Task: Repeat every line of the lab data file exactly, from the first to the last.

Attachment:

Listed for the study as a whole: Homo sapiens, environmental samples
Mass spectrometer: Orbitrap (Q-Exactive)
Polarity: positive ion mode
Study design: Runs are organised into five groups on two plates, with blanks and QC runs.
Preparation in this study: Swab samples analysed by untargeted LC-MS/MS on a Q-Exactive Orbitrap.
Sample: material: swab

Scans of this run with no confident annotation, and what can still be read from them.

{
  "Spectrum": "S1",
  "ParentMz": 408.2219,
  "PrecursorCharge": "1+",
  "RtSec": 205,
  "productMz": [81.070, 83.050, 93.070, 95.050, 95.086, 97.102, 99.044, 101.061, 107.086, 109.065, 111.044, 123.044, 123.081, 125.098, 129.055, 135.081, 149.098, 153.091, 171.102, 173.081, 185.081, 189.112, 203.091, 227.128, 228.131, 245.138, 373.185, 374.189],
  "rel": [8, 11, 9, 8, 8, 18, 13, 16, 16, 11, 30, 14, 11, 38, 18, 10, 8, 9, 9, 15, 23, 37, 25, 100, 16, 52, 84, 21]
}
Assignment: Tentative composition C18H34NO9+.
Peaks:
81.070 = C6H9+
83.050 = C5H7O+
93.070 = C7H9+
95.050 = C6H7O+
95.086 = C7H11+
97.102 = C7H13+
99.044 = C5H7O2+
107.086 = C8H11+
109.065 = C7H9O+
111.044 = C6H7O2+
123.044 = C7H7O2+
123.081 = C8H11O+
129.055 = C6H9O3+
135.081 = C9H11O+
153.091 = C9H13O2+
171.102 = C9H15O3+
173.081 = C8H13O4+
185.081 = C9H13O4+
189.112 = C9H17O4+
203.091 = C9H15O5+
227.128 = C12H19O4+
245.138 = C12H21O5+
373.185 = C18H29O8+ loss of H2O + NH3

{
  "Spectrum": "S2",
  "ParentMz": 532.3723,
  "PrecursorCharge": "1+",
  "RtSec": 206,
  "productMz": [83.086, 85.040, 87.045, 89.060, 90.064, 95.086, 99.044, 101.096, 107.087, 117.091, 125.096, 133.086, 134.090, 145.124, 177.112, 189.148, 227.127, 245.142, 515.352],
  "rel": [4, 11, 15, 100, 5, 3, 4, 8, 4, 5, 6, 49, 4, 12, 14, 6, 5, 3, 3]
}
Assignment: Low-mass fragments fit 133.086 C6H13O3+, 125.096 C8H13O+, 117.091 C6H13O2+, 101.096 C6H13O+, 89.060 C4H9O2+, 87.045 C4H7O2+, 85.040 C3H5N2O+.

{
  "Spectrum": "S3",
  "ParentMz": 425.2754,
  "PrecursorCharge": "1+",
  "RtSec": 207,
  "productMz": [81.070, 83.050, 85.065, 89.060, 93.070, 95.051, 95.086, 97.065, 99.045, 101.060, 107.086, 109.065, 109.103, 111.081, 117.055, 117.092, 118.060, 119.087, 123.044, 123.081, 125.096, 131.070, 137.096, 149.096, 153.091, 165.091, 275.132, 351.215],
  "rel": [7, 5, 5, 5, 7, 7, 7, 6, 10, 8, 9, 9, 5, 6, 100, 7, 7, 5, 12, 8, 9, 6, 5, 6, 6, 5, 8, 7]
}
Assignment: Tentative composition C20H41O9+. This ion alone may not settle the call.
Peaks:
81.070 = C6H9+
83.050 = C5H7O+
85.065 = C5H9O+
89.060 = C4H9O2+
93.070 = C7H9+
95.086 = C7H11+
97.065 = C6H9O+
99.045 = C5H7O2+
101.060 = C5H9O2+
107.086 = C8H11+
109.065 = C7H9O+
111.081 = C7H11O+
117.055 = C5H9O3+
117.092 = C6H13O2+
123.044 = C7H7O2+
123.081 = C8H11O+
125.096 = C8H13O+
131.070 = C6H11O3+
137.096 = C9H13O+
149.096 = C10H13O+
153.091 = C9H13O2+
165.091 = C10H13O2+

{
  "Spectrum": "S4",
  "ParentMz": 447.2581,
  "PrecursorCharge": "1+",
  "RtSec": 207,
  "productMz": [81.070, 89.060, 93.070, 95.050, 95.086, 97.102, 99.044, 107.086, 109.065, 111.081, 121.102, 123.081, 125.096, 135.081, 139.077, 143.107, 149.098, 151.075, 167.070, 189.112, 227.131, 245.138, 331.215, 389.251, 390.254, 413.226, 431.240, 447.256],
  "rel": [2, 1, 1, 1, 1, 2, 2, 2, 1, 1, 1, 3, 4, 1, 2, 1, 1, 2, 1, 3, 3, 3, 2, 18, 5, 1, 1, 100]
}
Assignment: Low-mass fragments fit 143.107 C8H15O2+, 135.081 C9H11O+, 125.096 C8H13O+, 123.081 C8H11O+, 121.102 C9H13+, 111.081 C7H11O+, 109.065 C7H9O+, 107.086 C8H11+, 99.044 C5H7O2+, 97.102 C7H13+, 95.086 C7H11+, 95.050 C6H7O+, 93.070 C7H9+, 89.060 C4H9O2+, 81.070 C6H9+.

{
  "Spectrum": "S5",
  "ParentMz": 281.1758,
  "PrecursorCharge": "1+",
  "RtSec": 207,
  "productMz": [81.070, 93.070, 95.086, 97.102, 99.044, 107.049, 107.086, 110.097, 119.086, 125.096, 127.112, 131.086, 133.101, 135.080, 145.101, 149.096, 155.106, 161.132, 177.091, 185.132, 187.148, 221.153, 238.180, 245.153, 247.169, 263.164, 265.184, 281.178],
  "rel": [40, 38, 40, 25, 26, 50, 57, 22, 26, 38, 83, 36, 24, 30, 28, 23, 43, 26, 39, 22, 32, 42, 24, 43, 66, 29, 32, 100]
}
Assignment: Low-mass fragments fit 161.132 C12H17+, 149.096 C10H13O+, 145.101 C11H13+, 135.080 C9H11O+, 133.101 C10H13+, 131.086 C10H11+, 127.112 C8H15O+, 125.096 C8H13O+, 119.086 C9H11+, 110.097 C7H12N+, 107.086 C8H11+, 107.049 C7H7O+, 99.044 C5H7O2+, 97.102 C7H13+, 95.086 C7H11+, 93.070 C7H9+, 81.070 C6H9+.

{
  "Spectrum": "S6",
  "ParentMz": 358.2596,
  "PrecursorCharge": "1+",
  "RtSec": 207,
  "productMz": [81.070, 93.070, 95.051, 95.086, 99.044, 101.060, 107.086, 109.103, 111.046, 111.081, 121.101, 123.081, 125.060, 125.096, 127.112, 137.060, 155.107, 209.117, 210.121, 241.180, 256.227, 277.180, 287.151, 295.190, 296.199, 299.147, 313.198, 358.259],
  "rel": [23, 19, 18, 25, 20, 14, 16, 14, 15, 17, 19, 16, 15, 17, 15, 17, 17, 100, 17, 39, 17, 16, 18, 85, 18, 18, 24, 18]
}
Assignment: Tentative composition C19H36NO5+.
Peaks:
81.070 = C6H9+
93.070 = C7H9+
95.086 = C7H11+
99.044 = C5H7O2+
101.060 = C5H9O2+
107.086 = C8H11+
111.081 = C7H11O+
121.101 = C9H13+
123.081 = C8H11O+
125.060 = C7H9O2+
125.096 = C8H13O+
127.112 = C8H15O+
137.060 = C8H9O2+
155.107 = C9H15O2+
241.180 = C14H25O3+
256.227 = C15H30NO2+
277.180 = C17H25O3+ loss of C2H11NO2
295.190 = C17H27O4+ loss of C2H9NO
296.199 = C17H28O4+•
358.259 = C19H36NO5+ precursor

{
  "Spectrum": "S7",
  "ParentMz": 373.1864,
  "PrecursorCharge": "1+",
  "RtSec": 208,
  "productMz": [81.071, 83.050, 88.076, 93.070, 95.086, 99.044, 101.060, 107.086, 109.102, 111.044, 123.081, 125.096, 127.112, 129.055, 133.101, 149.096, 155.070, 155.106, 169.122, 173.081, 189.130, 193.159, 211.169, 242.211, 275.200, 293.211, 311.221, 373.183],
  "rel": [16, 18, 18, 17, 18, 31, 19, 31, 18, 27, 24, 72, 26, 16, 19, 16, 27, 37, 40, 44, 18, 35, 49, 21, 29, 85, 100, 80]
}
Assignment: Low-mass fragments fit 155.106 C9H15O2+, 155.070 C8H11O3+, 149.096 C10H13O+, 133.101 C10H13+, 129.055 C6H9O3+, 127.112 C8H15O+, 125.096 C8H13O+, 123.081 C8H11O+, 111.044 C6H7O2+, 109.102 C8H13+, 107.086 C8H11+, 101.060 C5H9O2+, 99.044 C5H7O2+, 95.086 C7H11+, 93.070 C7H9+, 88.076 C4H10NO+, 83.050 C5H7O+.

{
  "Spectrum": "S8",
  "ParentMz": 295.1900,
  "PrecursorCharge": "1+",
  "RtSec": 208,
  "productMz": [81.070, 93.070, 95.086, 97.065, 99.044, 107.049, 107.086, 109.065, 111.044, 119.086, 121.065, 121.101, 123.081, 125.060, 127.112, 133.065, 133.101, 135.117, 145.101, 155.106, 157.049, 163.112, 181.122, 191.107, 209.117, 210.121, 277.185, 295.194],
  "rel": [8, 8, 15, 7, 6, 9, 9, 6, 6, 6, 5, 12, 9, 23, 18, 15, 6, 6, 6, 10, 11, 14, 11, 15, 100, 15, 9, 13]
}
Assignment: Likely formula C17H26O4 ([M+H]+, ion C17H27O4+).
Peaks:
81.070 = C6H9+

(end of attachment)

Listed for the study as a whole: Homo sapiens, environmental samples
Mass spectrometer: Orbitrap (Q-Exactive)
Polarity: positive ion mode
Study design: Runs are organised into five groups on two plates, with blanks and QC runs.
Preparation in this study: Swab samples analysed by untargeted LC-MS/MS on a Q-Exactive Orbitrap.
Sample: material: swab

Scans of this run with no confident annotation, and what can still be read from them.

{
  "Spectrum": "S1",
  "ParentMz": 408.2219,
  "PrecursorCharge": "1+",
  "RtSec": 205,
  "productMz": [81.070, 83.050, 93.070, 95.050, 95.086, 97.102, 99.044, 101.061, 107.086, 109.065, 111.044, 123.044, 123.081, 125.098, 129.055, 135.081, 149.098, 153.091, 171.102, 173.081, 185.081, 189.112, 203.091, 227.128, 228.131, 245.138, 373.185, 374.189],
  "rel": [8, 11, 9, 8, 8, 18, 13, 16, 16, 11, 30, 14, 11, 38, 18, 10, 8, 9, 9, 15, 23, 37, 25, 100, 16, 52, 84, 21]
}
Assignment: Tentative composition C18H34NO9+.
Peaks:
81.070 = C6H9+
83.050 = C5H7O+
93.070 = C7H9+
95.050 = C6H7O+
95.086 = C7H11+
97.102 = C7H13+
99.044 = C5H7O2+
107.086 = C8H11+
109.065 = C7H9O+
111.044 = C6H7O2+
123.044 = C7H7O2+
123.081 = C8H11O+
129.055 = C6H9O3+
135.081 = C9H11O+
153.091 = C9H13O2+
171.102 = C9H15O3+
173.081 = C8H13O4+
185.081 = C9H13O4+
189.112 = C9H17O4+
203.091 = C9H15O5+
227.128 = C12H19O4+
245.138 = C12H21O5+
373.185 = C18H29O8+ loss of H2O + NH3

{
  "Spectrum": "S2",
  "ParentMz": 532.3723,
  "PrecursorCharge": "1+",
  "RtSec": 206,
  "productMz": [83.086, 85.040, 87.045, 89.060, 90.064, 95.086, 99.044, 101.096, 107.087, 117.091, 125.096, 133.086, 134.090, 145.124, 177.112, 189.148, 227.127, 245.142, 515.352],
  "rel": [4, 11, 15, 100, 5, 3, 4, 8, 4, 5, 6, 49, 4, 12, 14, 6, 5, 3, 3]
}
Assignment: Low-mass fragments fit 133.086 C6H13O3+, 125.096 C8H13O+, 117.091 C6H13O2+, 101.096 C6H13O+, 89.060 C4H9O2+, 87.045 C4H7O2+, 85.040 C3H5N2O+.

{
  "Spectrum": "S3",
  "ParentMz": 425.2754,
  "PrecursorCharge": "1+",
  "RtSec": 207,
  "productMz": [81.070, 83.050, 85.065, 89.060, 93.070, 95.051, 95.086, 97.065, 99.045, 101.060, 107.086, 109.065, 109.103, 111.081, 117.055, 117.092, 118.060, 119.087, 123.044, 123.081, 125.096, 131.070, 137.096, 149.096, 153.091, 165.091, 275.132, 351.215],
  "rel": [7, 5, 5, 5, 7, 7, 7, 6, 10, 8, 9, 9, 5, 6, 100, 7, 7, 5, 12, 8, 9, 6, 5, 6, 6, 5, 8, 7]
}
Assignment: Tentative composition C20H41O9+. This ion alone may not settle the call.
Peaks:
81.070 = C6H9+
83.050 = C5H7O+
85.065 = C5H9O+
89.060 = C4H9O2+
93.070 = C7H9+
95.086 = C7H11+
97.065 = C6H9O+
99.045 = C5H7O2+
101.060 = C5H9O2+
107.086 = C8H11+
109.065 = C7H9O+
111.081 = C7H11O+
117.055 = C5H9O3+
117.092 = C6H13O2+
123.044 = C7H7O2+
123.081 = C8H11O+
125.096 = C8H13O+
131.070 = C6H11O3+
137.096 = C9H13O+
149.096 = C10H13O+
153.091 = C9H13O2+
165.091 = C10H13O2+

{
  "Spectrum": "S4",
  "ParentMz": 447.2581,
  "PrecursorCharge": "1+",
  "RtSec": 207,
  "productMz": [81.070, 89.060, 93.070, 95.050, 95.086, 97.102, 99.044, 107.086, 109.065, 111.081, 121.102, 123.081, 125.096, 135.081, 139.077, 143.107, 149.098, 151.075, 167.070, 189.112, 227.131, 245.138, 331.215, 389.251, 390.254, 413.226, 431.240, 447.256],
  "rel": [2, 1, 1, 1, 1, 2, 2, 2, 1, 1, 1, 3, 4, 1, 2, 1, 1, 2, 1, 3, 3, 3, 2, 18, 5, 1, 1, 100]
}
Assignment: Low-mass fragments fit 143.107 C8H15O2+, 135.081 C9H11O+, 125.096 C8H13O+, 123.081 C8H11O+, 121.102 C9H13+, 111.081 C7H11O+, 109.065 C7H9O+, 107.086 C8H11+, 99.044 C5H7O2+, 97.102 C7H13+, 95.086 C7H11+, 95.050 C6H7O+, 93.070 C7H9+, 89.060 C4H9O2+, 81.070 C6H9+.

{
  "Spectrum": "S5",
  "ParentMz": 281.1758,
  "PrecursorCharge": "1+",
  "RtSec": 207,
  "productMz": [81.070, 93.070, 95.086, 97.102, 99.044, 107.049, 107.086, 110.097, 119.086, 125.096, 127.112, 131.086, 133.101, 135.080, 145.101, 149.096, 155.106, 161.132, 177.091, 185.132, 187.148, 221.153, 238.180, 245.153, 247.169, 263.164, 265.184, 281.178],
  "rel": [40, 38, 40, 25, 26, 50, 57, 22, 26, 38, 83, 36, 24, 30, 28, 23, 43, 26, 39, 22, 32, 42, 24, 43, 66, 29, 32, 100]
}
Assignment: Low-mass fragments fit 161.132 C12H17+, 149.096 C10H13O+, 145.101 C11H13+, 135.080 C9H11O+, 133.101 C10H13+, 131.086 C10H11+, 127.112 C8H15O+, 125.096 C8H13O+, 119.086 C9H11+, 110.097 C7H12N+, 107.086 C8H11+, 107.049 C7H7O+, 99.044 C5H7O2+, 97.102 C7H13+, 95.086 C7H11+, 93.070 C7H9+, 81.070 C6H9+.

{
  "Spectrum": "S6",
  "ParentMz": 358.2596,
  "PrecursorCharge": "1+",
  "RtSec": 207,
  "productMz": [81.070, 93.070, 95.051, 95.086, 99.044, 101.060, 107.086, 109.103, 111.046, 111.081, 121.101, 123.081, 125.060, 125.096, 127.112, 137.060, 155.107, 209.117, 210.121, 241.180, 256.227, 277.180, 287.151, 295.190, 296.199, 299.147, 313.198, 358.259],
  "rel": [23, 19, 18, 25, 20, 14, 16, 14, 15, 17, 19, 16, 15, 17, 15, 17, 17, 100, 17, 39, 17, 16, 18, 85, 18, 18, 24, 18]
}
Assignment: Tentative composition C19H36NO5+.
Peaks:
81.070 = C6H9+
93.070 = C7H9+
95.086 = C7H11+
99.044 = C5H7O2+
101.060 = C5H9O2+
107.086 = C8H11+
111.081 = C7H11O+
121.101 = C9H13+
123.081 = C8H11O+
125.060 = C7H9O2+
125.096 = C8H13O+
127.112 = C8H15O+
137.060 = C8H9O2+
155.107 = C9H15O2+
241.180 = C14H25O3+
256.227 = C15H30NO2+
277.180 = C17H25O3+ loss of C2H11NO2
295.190 = C17H27O4+ loss of C2H9NO
296.199 = C17H28O4+•
358.259 = C19H36NO5+ precursor

{
  "Spectrum": "S7",
  "ParentMz": 373.1864,
  "PrecursorCharge": "1+",
  "RtSec": 208,
  "productMz": [81.071, 83.050, 88.076, 93.070, 95.086, 99.044, 101.060, 107.086, 109.102, 111.044, 123.081, 125.096, 127.112, 129.055, 133.101, 149.096, 155.070, 155.106, 169.122, 173.081, 189.130, 193.159, 211.169, 242.211, 275.200, 293.211, 311.221, 373.183],
  "rel": [16, 18, 18, 17, 18, 31, 19, 31, 18, 27, 24, 72, 26, 16, 19, 16, 27, 37, 40, 44, 18, 35, 49, 21, 29, 85, 100, 80]
}
Assignment: Low-mass fragments fit 155.106 C9H15O2+, 155.070 C8H11O3+, 149.096 C10H13O+, 133.101 C10H13+, 129.055 C6H9O3+, 127.112 C8H15O+, 125.096 C8H13O+, 123.081 C8H11O+, 111.044 C6H7O2+, 109.102 C8H13+, 107.086 C8H11+, 101.060 C5H9O2+, 99.044 C5H7O2+, 95.086 C7H11+, 93.070 C7H9+, 88.076 C4H10NO+, 83.050 C5H7O+.

{
  "Spectrum": "S8",
  "ParentMz": 295.1900,
  "PrecursorCharge": "1+",
  "RtSec": 208,
  "productMz": [81.070, 93.070, 95.086, 97.065, 99.044, 107.049, 107.086, 109.065, 111.044, 119.086, 121.065, 121.101, 123.081, 125.060, 127.112, 133.065, 133.101, 135.117, 145.101, 155.106, 157.049, 163.112, 181.122, 191.107, 209.117, 210.121, 277.185, 295.194],
  "rel": [8, 8, 15, 7, 6, 9, 9, 6, 6, 6, 5, 12, 9, 23, 18, 15, 6, 6, 6, 10, 11, 14, 11, 15, 100, 15, 9, 13]
}
Assignment: Likely formula C17H26O4 ([M+H]+, ion C17H27O4+).
Peaks:
81.070 = C6H9+